As the conference drew to a close, the activists asked to address the attendees. Rather than having a report presented about the state of the AIDS crisis, they wanted to speak for themselves. If the word "empowerment" hadn't yet been a part of the health care lexicon, it was about to be.

The group took turns reading a document to the conference they had just created themselves, during hours sitting in a hospitality suite of the hotel. It was their Bill of Rights and Declaration of Independence rolled into one. It would be known as The Denver Principles, and it began like this: "We condemn attempts to label us as 'victims,' which implies defeat, and we are only occasionally 'patients,' which implies passivity, helplessness, and dependence upon the care of others. We are 'people with AIDS.'"...
" - POZ: How 'The Denver Principles' Changed Healthcare Forever, By Mark S. King





THE DENVER PRINCIPLES (1983)


(Statement from the advisory committee of the People with AIDS) We condemn attempts to label us as "victims," a term which implies defeat, and we are only occasionally "patients," a term which implies passivity, helplessness, and dependence upon the care of others. We are "People With AIDS."

RECOMMENDATIONS FOR ALL PEOPLE


1. Support us in our struggle against those who would fire us from our jobs, evict us from our homes, refuse to touch us or separate us from our loved ones, our community or our peers, since available evidence does not support the view that AIDS can be spread by casual, social contact.

2. Not scapegoat people with AIDS, blame us for the epidemic or generalize about our lifestyles.


RECOMMENDATIONS FOR PEOPLE WITH AIDS


1. Form caucuses to choose their own representatives, to deal with the media, to choose their own agenda and to plan their own strategies.

2. Be involved at every level of decision-making and specifically serve on the boards of directors of provider organizations.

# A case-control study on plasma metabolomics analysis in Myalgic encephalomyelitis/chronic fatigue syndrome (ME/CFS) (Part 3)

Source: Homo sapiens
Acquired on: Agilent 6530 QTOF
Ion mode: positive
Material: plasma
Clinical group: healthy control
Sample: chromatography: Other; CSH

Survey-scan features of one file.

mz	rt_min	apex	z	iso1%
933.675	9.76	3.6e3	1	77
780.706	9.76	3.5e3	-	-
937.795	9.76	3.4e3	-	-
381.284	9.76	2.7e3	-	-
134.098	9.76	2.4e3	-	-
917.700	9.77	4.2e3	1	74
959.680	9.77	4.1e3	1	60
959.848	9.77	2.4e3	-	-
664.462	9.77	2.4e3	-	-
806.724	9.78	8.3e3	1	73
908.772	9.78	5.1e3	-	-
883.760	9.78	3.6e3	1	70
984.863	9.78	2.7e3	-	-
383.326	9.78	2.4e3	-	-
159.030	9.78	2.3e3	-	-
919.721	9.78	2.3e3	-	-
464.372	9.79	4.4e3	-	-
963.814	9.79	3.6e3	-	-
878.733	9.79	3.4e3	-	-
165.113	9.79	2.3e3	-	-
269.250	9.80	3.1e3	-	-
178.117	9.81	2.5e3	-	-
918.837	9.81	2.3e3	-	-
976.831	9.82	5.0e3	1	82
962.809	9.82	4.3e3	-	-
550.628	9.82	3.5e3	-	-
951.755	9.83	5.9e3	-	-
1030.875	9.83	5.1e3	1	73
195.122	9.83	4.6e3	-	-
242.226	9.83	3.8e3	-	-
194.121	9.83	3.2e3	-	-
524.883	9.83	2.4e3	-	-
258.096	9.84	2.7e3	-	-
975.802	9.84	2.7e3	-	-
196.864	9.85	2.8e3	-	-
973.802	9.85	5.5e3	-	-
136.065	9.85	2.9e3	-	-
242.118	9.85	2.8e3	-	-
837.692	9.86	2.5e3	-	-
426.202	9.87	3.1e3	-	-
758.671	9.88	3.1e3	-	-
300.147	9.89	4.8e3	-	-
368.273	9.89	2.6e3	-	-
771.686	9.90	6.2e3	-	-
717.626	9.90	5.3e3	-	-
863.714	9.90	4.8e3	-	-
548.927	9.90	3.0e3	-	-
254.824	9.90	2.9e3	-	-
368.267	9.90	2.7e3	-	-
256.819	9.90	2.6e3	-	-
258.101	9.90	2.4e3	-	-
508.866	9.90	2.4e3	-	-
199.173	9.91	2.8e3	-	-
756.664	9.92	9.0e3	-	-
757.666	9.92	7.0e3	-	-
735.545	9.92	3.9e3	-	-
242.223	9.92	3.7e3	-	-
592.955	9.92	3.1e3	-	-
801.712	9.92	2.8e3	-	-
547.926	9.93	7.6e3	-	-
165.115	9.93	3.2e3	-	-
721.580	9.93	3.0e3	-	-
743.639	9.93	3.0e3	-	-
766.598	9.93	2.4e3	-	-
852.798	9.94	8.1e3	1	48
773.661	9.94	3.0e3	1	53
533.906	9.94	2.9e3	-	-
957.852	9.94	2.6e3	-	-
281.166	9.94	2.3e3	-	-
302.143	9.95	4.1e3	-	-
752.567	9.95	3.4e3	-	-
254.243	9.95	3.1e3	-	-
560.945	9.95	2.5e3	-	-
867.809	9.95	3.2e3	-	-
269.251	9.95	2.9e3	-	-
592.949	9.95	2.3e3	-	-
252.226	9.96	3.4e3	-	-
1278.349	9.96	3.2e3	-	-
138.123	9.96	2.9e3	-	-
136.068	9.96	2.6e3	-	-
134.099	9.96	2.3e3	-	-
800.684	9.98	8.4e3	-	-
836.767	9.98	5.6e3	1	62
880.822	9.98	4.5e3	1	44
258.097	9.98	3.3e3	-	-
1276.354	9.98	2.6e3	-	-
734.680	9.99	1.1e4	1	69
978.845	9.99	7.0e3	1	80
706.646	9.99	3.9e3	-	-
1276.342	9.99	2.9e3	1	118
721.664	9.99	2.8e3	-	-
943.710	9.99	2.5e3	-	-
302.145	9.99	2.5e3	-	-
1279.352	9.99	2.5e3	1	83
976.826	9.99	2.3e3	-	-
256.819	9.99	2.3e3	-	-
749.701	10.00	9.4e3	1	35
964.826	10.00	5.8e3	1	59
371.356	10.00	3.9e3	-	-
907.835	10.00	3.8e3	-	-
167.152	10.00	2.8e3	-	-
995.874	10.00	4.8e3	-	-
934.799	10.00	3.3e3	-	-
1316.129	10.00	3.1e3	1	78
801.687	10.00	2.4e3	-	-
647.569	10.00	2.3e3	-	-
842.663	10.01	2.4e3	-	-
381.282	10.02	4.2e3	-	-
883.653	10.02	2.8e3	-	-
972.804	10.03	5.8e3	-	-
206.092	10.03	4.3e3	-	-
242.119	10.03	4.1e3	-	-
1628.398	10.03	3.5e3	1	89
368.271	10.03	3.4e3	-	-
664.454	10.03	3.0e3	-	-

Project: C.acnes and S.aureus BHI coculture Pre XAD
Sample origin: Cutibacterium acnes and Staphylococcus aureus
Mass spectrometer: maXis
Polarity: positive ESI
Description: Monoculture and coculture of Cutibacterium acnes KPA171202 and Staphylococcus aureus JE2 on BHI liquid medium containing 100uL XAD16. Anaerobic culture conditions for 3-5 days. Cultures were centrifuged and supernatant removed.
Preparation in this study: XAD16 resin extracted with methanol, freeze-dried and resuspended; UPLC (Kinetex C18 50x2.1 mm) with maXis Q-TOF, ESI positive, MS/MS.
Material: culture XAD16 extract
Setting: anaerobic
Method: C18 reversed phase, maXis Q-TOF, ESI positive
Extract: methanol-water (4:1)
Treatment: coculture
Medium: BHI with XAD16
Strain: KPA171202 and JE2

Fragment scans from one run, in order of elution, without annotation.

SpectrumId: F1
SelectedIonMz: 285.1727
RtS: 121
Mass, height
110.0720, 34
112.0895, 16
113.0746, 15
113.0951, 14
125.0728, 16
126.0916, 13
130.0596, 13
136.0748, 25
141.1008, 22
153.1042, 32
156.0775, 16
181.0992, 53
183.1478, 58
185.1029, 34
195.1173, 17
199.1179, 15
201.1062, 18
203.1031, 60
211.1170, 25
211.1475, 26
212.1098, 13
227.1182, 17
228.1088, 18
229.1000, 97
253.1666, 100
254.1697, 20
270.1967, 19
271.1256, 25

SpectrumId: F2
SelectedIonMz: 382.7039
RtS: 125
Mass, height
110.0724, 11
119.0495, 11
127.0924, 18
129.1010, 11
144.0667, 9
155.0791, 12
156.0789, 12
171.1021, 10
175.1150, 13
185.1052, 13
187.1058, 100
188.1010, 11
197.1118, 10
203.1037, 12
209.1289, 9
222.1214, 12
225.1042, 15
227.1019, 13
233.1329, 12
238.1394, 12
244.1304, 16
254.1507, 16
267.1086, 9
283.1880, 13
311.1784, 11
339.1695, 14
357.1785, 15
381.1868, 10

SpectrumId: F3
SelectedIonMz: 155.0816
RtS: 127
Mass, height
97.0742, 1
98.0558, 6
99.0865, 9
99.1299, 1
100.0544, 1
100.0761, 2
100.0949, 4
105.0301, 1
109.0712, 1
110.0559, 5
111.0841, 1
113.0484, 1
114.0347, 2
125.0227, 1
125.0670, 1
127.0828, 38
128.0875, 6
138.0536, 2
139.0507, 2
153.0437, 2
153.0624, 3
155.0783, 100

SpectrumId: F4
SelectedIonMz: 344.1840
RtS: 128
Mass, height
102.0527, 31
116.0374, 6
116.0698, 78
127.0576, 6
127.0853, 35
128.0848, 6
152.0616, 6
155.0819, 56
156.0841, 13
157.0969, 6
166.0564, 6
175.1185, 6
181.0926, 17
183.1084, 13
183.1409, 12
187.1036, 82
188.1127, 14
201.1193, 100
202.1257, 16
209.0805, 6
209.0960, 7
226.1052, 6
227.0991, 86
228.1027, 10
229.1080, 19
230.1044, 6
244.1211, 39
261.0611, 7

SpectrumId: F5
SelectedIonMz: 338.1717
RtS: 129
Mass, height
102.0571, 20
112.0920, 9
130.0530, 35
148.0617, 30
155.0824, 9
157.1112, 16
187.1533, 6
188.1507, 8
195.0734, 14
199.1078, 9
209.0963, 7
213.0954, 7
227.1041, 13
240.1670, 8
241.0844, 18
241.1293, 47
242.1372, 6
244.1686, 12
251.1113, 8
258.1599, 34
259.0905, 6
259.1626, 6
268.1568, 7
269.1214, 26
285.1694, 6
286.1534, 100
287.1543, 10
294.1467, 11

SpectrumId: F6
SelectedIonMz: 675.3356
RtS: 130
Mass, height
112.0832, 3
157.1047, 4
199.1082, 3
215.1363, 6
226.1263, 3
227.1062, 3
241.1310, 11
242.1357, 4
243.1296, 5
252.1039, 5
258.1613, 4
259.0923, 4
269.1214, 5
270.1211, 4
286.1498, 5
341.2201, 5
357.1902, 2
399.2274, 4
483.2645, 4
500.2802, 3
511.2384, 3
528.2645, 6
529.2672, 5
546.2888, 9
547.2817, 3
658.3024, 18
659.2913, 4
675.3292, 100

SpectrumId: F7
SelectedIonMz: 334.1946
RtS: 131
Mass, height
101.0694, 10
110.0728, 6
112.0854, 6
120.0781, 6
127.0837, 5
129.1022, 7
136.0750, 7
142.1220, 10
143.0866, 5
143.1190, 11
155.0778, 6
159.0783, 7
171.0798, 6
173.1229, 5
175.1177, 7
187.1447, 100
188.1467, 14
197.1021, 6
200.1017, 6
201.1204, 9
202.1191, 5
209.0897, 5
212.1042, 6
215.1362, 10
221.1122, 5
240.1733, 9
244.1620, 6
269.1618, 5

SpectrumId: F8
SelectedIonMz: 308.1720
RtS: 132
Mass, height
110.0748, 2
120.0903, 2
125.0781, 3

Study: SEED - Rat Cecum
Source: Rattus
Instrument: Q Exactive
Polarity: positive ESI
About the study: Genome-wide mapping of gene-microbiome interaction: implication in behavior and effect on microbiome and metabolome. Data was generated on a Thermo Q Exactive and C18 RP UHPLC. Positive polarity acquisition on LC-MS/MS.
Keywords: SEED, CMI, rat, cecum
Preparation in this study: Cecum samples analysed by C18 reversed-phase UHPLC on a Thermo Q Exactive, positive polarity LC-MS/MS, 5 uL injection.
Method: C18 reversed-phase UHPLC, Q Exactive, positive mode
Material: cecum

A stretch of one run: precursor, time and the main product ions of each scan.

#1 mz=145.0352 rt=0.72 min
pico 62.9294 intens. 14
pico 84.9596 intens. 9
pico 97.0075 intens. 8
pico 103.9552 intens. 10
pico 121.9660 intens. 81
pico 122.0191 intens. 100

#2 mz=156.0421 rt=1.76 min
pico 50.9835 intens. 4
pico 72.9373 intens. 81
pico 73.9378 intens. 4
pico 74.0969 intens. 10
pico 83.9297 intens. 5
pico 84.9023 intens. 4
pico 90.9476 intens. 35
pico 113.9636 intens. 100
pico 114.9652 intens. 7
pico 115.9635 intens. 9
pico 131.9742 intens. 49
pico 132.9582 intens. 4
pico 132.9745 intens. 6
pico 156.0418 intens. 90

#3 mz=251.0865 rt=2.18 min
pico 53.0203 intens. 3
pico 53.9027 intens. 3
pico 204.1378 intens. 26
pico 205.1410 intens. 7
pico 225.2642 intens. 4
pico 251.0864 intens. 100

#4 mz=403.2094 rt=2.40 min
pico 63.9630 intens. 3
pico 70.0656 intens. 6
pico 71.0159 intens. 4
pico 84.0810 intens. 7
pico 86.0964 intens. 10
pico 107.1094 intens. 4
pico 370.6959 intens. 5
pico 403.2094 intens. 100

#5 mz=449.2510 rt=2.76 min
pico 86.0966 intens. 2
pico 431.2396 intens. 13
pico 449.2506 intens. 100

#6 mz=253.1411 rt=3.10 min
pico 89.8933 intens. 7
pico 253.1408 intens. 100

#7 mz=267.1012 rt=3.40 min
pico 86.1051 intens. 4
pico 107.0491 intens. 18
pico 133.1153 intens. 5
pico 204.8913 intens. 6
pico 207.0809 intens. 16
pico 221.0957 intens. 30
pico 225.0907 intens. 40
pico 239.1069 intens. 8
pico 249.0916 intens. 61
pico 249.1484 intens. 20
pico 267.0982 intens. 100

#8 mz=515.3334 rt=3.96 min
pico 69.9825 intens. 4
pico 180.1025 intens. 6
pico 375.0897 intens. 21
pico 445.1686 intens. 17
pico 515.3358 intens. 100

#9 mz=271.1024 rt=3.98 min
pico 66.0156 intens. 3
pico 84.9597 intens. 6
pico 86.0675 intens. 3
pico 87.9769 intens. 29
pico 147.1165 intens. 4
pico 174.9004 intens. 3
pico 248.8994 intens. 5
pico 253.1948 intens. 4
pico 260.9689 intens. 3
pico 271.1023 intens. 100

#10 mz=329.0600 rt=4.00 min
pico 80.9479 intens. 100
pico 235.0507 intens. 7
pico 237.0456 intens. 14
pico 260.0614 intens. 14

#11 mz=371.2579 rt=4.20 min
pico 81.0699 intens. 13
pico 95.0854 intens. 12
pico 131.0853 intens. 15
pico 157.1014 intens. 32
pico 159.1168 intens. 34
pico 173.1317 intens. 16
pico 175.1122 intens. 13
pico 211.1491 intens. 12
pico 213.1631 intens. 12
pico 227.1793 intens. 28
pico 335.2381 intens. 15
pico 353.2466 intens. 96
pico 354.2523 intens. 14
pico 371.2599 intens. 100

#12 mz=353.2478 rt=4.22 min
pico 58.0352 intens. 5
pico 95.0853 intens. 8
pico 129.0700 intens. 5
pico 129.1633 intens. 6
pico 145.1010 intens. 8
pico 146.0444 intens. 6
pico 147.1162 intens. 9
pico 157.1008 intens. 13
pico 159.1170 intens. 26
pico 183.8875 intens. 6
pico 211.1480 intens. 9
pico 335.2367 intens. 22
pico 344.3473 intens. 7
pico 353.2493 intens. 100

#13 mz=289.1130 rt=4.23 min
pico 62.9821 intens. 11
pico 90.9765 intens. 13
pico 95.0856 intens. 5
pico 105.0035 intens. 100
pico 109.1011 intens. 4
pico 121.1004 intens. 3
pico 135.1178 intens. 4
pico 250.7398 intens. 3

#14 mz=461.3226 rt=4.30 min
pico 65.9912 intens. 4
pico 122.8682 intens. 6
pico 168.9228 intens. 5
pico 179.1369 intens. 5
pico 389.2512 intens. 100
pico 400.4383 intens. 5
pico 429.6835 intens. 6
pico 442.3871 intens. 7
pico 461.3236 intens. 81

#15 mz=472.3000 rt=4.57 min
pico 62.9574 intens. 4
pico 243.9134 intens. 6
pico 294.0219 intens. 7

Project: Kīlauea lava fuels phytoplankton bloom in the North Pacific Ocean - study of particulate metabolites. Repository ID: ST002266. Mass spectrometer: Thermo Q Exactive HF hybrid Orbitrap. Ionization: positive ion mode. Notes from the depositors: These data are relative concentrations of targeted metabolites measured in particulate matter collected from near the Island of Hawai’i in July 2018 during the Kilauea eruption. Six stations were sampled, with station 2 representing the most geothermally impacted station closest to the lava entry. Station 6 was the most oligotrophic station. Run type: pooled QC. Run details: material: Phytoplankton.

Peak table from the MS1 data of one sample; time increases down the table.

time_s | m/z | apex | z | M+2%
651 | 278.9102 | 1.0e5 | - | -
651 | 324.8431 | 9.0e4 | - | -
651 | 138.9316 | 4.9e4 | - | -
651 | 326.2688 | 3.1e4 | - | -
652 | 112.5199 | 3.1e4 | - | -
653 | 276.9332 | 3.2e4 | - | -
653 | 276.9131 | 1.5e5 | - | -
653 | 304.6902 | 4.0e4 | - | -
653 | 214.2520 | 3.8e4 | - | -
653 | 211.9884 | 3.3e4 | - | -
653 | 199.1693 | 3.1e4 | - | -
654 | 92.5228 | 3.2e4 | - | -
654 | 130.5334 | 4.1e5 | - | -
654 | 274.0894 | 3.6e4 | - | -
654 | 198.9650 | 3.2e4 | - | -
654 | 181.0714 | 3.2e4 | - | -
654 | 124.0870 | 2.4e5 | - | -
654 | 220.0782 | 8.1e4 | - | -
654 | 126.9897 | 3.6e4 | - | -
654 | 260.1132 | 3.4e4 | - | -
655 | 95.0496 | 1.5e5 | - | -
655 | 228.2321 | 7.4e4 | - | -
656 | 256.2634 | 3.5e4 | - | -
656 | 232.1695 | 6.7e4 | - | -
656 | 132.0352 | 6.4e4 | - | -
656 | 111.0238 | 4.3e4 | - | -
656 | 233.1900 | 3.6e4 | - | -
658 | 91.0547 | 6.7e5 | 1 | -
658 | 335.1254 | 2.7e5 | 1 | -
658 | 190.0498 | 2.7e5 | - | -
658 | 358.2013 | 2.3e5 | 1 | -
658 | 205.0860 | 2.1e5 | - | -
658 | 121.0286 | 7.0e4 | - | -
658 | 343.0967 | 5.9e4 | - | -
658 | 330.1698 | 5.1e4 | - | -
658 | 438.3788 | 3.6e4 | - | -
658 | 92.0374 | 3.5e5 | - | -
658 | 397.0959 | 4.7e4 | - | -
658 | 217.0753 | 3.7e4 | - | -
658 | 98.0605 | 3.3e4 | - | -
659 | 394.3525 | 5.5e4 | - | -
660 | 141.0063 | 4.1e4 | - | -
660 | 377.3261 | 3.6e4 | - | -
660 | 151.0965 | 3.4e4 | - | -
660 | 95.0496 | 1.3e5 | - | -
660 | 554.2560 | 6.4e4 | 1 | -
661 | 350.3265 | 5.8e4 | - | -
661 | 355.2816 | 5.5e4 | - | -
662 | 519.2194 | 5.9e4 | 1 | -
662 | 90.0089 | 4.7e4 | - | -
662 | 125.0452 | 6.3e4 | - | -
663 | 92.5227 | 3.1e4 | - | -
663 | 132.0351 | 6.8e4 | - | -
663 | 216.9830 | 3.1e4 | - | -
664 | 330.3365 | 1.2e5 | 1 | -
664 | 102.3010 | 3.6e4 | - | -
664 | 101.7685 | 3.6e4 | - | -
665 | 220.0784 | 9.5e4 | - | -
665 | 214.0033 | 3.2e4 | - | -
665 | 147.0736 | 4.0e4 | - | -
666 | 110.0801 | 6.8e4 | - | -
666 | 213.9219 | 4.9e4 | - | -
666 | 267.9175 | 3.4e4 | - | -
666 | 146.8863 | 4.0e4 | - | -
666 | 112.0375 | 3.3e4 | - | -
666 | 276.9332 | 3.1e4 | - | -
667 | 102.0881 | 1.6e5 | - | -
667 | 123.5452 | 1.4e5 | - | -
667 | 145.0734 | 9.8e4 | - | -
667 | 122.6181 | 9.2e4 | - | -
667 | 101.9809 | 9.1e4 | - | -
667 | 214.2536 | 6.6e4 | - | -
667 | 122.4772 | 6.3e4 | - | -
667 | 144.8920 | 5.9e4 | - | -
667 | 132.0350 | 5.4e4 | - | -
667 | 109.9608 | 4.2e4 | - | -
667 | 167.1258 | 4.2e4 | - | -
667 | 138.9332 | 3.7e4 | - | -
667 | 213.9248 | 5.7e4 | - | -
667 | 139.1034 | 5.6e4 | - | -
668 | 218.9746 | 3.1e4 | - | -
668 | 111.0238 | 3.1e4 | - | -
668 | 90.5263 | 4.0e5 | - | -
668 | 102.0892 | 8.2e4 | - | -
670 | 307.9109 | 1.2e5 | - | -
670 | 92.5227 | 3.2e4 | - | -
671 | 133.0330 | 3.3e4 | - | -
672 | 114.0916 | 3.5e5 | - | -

3. Be included in all AIDS forums with equal credibility as other participants, to share their own experiences and knowledge.

4. Substitute low-risk sexual behaviors for those which could endanger themselves or their partners; we feel people with AIDS have an ethical responsibility to inform their potential sexual partners of their health status.

RIGHTS OF PEOPLE WITH AIDS


1. To as full and satisfying sexual and emotional lives as anyone else.

2. To quality medical treatment and quality social service provision without discrimination of any form including sexual orientation, gender, diagnosis, economic status or race.

3. To full explanations of all medical procedures and risks, to choose or refuse their treatment modalities, to refuse to participate in research without jeopardizing their treatment and to make informed decisions about their lives.

4. To privacy, to confidentiality of medical records, to human respect and to choose who their significant others are.

5. To die--and to LIVE--in dignity.

SOURCE: http://data.unaids.org/pub/ExternalDocument/2007/gipa1983denverprinciples_en.pdf

This document is a goldmine that has been the template time and time again when it comes to healthcare and politics. Its about time we have education, TRUE representation, advocacy & Activism by us, for us.